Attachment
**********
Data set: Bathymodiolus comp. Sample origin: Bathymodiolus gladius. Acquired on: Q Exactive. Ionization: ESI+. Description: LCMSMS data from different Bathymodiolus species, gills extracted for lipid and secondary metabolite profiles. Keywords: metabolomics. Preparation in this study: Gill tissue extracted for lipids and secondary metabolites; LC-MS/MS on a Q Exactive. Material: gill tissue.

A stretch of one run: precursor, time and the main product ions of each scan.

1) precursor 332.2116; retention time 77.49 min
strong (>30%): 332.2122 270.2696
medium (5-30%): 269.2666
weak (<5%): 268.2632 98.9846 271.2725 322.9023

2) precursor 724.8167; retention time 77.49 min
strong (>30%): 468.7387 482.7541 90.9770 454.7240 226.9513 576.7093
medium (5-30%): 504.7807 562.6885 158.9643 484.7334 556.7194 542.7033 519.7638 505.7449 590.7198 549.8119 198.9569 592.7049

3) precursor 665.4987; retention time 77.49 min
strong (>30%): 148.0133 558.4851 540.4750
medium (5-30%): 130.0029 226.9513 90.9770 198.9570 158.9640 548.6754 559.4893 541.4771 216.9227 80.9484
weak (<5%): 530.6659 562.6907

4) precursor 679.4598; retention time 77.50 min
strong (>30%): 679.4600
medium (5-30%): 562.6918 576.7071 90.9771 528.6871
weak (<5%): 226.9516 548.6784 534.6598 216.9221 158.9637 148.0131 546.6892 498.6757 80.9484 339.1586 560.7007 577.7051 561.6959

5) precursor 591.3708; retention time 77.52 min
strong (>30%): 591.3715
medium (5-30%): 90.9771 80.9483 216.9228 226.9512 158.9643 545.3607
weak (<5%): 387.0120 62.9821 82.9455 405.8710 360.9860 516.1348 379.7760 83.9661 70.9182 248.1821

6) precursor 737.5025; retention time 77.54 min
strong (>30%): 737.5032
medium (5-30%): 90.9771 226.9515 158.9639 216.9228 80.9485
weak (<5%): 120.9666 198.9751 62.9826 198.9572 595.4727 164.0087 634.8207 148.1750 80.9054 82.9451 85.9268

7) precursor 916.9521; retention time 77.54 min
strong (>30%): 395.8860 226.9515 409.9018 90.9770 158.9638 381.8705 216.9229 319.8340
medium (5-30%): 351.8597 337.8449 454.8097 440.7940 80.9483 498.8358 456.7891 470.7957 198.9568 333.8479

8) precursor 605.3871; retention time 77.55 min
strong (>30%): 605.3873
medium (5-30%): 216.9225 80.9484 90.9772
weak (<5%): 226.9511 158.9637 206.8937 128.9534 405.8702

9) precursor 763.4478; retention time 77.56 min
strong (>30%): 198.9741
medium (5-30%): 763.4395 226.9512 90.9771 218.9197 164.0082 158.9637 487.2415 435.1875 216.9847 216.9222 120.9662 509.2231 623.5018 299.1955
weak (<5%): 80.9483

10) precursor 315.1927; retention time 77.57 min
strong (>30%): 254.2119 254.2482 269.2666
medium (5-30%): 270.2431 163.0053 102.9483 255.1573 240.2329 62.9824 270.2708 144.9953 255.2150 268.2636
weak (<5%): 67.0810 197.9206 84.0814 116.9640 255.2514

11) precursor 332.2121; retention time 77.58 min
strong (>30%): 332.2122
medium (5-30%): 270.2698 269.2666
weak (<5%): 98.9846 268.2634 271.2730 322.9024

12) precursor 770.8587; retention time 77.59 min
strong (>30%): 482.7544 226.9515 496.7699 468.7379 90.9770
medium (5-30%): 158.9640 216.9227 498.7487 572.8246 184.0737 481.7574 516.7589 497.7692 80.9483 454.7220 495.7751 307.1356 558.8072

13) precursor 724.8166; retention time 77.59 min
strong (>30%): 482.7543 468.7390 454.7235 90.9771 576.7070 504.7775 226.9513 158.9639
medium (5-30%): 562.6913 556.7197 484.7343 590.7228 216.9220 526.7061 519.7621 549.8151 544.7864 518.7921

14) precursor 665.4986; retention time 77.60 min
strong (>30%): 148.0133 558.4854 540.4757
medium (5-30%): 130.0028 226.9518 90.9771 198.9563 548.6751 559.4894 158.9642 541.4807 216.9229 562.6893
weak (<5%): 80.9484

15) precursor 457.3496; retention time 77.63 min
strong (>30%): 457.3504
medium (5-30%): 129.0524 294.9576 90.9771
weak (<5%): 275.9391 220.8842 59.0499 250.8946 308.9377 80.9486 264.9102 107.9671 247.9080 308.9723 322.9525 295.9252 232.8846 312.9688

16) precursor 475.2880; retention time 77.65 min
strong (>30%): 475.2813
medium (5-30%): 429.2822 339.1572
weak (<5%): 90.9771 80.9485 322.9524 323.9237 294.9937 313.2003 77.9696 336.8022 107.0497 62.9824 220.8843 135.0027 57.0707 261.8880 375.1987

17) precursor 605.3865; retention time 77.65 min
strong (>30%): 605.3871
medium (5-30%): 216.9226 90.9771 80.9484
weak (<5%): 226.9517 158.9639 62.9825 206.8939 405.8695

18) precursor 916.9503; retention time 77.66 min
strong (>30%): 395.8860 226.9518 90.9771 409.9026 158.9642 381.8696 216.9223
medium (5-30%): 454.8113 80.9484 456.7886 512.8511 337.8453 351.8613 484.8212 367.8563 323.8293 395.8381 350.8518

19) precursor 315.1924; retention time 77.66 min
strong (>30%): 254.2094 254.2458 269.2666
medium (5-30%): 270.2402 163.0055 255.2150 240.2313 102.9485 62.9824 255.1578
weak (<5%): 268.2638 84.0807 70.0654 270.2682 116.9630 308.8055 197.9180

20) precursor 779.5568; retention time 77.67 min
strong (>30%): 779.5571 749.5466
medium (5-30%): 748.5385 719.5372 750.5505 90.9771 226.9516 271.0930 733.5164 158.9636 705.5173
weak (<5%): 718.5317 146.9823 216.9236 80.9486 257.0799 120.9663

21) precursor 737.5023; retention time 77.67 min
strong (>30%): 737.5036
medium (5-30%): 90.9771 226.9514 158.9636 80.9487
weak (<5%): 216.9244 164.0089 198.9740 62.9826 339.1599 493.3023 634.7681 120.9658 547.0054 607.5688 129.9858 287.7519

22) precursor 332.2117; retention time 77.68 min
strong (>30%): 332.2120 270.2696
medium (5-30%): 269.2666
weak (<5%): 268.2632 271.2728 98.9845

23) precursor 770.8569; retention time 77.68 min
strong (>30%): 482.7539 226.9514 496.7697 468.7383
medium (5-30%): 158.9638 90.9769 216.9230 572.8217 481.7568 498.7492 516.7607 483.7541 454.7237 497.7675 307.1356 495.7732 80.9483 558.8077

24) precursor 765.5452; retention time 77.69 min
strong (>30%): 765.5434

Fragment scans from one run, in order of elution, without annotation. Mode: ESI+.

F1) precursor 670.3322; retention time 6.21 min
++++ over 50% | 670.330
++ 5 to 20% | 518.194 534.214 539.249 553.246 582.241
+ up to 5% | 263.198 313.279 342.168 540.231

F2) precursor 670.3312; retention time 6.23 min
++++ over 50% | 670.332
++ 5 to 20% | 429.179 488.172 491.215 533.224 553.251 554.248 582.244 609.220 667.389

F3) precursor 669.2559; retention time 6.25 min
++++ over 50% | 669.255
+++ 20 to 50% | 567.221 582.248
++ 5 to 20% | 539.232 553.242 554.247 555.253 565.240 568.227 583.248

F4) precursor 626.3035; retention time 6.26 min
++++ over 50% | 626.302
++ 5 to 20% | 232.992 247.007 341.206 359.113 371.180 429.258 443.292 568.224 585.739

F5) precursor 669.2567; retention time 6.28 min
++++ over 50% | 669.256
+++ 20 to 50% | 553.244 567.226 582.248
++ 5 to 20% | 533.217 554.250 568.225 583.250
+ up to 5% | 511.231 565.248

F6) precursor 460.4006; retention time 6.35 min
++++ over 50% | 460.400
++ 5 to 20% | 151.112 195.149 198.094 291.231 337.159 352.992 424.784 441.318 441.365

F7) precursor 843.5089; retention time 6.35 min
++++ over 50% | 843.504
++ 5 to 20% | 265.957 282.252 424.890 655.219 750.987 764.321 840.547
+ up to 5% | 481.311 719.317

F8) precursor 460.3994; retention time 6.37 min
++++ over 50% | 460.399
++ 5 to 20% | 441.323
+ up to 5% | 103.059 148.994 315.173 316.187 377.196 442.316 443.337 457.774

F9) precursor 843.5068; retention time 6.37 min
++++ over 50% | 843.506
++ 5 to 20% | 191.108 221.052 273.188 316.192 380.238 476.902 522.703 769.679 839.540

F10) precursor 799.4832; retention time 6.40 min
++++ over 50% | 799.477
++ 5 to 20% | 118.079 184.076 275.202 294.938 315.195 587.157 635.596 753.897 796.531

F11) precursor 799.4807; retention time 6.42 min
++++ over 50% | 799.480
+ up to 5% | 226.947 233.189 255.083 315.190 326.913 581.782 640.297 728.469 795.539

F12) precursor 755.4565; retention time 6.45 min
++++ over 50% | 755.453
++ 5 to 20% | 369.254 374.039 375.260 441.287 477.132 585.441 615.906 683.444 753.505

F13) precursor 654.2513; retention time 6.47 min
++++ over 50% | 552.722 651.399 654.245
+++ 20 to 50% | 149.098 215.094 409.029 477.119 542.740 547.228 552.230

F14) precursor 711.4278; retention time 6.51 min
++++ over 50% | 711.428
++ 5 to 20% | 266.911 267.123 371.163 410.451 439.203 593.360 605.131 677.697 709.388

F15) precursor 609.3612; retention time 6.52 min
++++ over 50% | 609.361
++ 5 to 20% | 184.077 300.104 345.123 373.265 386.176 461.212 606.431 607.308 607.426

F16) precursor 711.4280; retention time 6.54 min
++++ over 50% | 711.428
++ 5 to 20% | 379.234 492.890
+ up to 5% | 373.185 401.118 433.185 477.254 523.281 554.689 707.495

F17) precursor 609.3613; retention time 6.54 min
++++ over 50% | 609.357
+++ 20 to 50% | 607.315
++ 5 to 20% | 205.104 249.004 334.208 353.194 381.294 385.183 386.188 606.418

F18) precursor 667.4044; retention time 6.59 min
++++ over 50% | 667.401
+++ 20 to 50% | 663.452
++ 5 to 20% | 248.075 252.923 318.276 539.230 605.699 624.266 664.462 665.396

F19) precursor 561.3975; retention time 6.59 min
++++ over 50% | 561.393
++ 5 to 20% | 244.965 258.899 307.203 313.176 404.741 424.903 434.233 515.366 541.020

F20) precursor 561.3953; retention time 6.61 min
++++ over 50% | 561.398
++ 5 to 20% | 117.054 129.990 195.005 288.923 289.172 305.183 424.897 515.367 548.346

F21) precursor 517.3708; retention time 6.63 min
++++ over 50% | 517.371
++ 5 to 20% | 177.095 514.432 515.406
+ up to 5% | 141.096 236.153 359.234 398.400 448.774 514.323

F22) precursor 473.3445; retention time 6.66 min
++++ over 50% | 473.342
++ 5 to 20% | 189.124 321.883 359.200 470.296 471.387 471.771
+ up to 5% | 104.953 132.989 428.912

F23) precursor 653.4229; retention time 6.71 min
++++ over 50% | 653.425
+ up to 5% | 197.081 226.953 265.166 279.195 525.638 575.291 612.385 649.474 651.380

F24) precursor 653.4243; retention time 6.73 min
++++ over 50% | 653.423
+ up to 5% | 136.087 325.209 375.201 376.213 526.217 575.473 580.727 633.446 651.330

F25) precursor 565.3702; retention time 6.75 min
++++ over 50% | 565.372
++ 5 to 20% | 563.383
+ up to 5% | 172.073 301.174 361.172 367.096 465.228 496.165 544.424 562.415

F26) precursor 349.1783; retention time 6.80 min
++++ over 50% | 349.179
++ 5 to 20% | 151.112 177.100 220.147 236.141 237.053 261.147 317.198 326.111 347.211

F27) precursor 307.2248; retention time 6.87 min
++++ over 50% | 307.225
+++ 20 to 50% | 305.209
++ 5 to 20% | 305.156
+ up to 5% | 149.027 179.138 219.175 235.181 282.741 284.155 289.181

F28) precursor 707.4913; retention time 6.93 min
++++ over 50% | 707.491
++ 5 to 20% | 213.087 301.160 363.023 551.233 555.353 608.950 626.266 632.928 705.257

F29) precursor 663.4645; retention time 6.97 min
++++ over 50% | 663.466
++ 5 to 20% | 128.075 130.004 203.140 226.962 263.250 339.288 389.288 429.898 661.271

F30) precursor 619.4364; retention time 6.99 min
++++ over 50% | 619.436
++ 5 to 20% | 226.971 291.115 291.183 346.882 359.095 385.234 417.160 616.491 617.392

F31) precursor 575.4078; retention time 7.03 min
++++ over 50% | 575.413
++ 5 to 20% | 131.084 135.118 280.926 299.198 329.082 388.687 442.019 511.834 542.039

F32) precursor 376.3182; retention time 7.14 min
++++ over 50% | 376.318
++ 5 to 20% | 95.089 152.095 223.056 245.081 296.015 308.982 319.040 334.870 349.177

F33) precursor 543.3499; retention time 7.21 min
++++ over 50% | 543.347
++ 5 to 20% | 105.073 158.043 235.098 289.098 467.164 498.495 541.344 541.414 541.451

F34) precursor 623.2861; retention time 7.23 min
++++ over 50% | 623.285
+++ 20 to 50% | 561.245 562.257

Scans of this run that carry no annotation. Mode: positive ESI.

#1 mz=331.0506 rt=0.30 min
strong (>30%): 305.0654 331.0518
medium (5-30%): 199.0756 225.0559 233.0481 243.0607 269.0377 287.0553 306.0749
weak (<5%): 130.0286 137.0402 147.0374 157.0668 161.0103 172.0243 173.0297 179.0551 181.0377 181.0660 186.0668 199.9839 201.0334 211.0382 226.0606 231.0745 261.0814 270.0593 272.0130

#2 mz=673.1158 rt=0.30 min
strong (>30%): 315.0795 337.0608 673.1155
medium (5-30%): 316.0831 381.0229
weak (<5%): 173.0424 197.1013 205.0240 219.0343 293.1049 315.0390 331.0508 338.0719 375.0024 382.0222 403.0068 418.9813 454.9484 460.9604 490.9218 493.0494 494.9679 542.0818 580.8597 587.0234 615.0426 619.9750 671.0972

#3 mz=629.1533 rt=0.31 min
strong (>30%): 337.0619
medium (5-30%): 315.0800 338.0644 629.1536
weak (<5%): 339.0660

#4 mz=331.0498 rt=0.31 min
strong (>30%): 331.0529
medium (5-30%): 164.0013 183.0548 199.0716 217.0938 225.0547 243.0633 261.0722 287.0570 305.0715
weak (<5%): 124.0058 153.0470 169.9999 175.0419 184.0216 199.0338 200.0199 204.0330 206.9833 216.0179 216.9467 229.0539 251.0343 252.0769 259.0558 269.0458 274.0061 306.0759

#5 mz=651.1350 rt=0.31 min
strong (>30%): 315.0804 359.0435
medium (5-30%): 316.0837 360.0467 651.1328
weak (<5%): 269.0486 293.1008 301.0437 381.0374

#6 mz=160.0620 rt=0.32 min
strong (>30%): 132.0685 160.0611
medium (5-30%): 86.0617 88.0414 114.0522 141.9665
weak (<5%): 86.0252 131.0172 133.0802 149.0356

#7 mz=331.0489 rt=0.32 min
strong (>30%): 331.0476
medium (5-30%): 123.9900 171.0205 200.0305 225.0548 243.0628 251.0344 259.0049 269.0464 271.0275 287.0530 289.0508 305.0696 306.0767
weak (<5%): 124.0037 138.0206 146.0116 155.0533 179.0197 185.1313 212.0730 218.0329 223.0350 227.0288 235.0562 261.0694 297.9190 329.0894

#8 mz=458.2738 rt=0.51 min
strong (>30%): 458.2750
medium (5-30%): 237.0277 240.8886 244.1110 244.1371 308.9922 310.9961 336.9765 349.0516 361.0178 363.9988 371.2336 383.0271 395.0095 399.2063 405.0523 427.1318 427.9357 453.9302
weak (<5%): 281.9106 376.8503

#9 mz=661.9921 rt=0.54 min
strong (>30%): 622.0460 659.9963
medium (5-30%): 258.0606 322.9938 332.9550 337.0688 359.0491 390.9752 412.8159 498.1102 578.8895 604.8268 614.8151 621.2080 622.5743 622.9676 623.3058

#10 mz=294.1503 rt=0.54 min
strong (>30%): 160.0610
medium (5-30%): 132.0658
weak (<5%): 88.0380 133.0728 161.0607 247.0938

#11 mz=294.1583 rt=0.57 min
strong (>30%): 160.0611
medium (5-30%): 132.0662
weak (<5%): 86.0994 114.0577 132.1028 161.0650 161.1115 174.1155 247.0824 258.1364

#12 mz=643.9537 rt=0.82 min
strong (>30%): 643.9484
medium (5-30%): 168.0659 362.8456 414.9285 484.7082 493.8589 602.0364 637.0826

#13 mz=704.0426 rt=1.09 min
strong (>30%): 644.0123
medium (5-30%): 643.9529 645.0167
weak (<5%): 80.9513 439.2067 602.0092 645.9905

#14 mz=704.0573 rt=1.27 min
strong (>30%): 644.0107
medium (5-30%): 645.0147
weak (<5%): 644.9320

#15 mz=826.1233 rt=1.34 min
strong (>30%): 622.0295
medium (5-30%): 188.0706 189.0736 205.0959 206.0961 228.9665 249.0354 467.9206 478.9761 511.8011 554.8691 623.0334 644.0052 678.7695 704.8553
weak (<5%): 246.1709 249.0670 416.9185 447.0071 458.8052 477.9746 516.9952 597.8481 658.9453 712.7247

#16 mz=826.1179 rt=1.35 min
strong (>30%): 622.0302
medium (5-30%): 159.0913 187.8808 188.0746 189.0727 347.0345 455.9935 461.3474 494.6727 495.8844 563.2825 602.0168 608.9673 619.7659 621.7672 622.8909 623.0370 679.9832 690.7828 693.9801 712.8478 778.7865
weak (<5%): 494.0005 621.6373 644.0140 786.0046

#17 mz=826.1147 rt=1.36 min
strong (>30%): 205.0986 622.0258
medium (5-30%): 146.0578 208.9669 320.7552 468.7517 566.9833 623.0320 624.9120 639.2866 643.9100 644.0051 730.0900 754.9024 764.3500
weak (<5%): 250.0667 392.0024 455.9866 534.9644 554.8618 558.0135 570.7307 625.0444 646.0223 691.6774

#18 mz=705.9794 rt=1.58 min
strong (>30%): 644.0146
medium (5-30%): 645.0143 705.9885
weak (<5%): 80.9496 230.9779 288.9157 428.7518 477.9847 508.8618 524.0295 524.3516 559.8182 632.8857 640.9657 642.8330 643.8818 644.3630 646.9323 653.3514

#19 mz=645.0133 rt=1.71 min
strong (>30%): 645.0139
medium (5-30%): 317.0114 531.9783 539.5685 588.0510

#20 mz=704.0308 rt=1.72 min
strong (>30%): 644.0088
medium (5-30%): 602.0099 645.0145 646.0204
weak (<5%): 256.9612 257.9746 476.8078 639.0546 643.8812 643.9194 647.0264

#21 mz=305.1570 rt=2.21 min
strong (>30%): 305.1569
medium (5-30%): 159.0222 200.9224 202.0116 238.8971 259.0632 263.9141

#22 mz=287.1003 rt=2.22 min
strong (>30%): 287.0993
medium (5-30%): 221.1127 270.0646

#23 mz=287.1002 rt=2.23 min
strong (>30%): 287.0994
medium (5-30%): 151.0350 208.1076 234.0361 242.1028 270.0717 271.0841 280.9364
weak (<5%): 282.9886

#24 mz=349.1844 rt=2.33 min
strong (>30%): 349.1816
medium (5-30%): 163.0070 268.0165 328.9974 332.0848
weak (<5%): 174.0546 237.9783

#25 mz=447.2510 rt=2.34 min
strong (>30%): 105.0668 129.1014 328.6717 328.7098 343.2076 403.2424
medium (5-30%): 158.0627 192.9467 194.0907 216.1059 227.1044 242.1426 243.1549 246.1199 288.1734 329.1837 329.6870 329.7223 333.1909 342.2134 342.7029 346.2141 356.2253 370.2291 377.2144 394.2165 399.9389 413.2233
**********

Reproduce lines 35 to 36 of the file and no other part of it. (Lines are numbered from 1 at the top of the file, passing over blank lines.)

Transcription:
medium (5-30%): 763.4395 226.9512 90.9771 218.9197 164.0082 158.9637 487.2415 435.1875 216.9847 216.9222 120.9662 509.2231 623.5018 299.1955
weak (<5%): 80.9483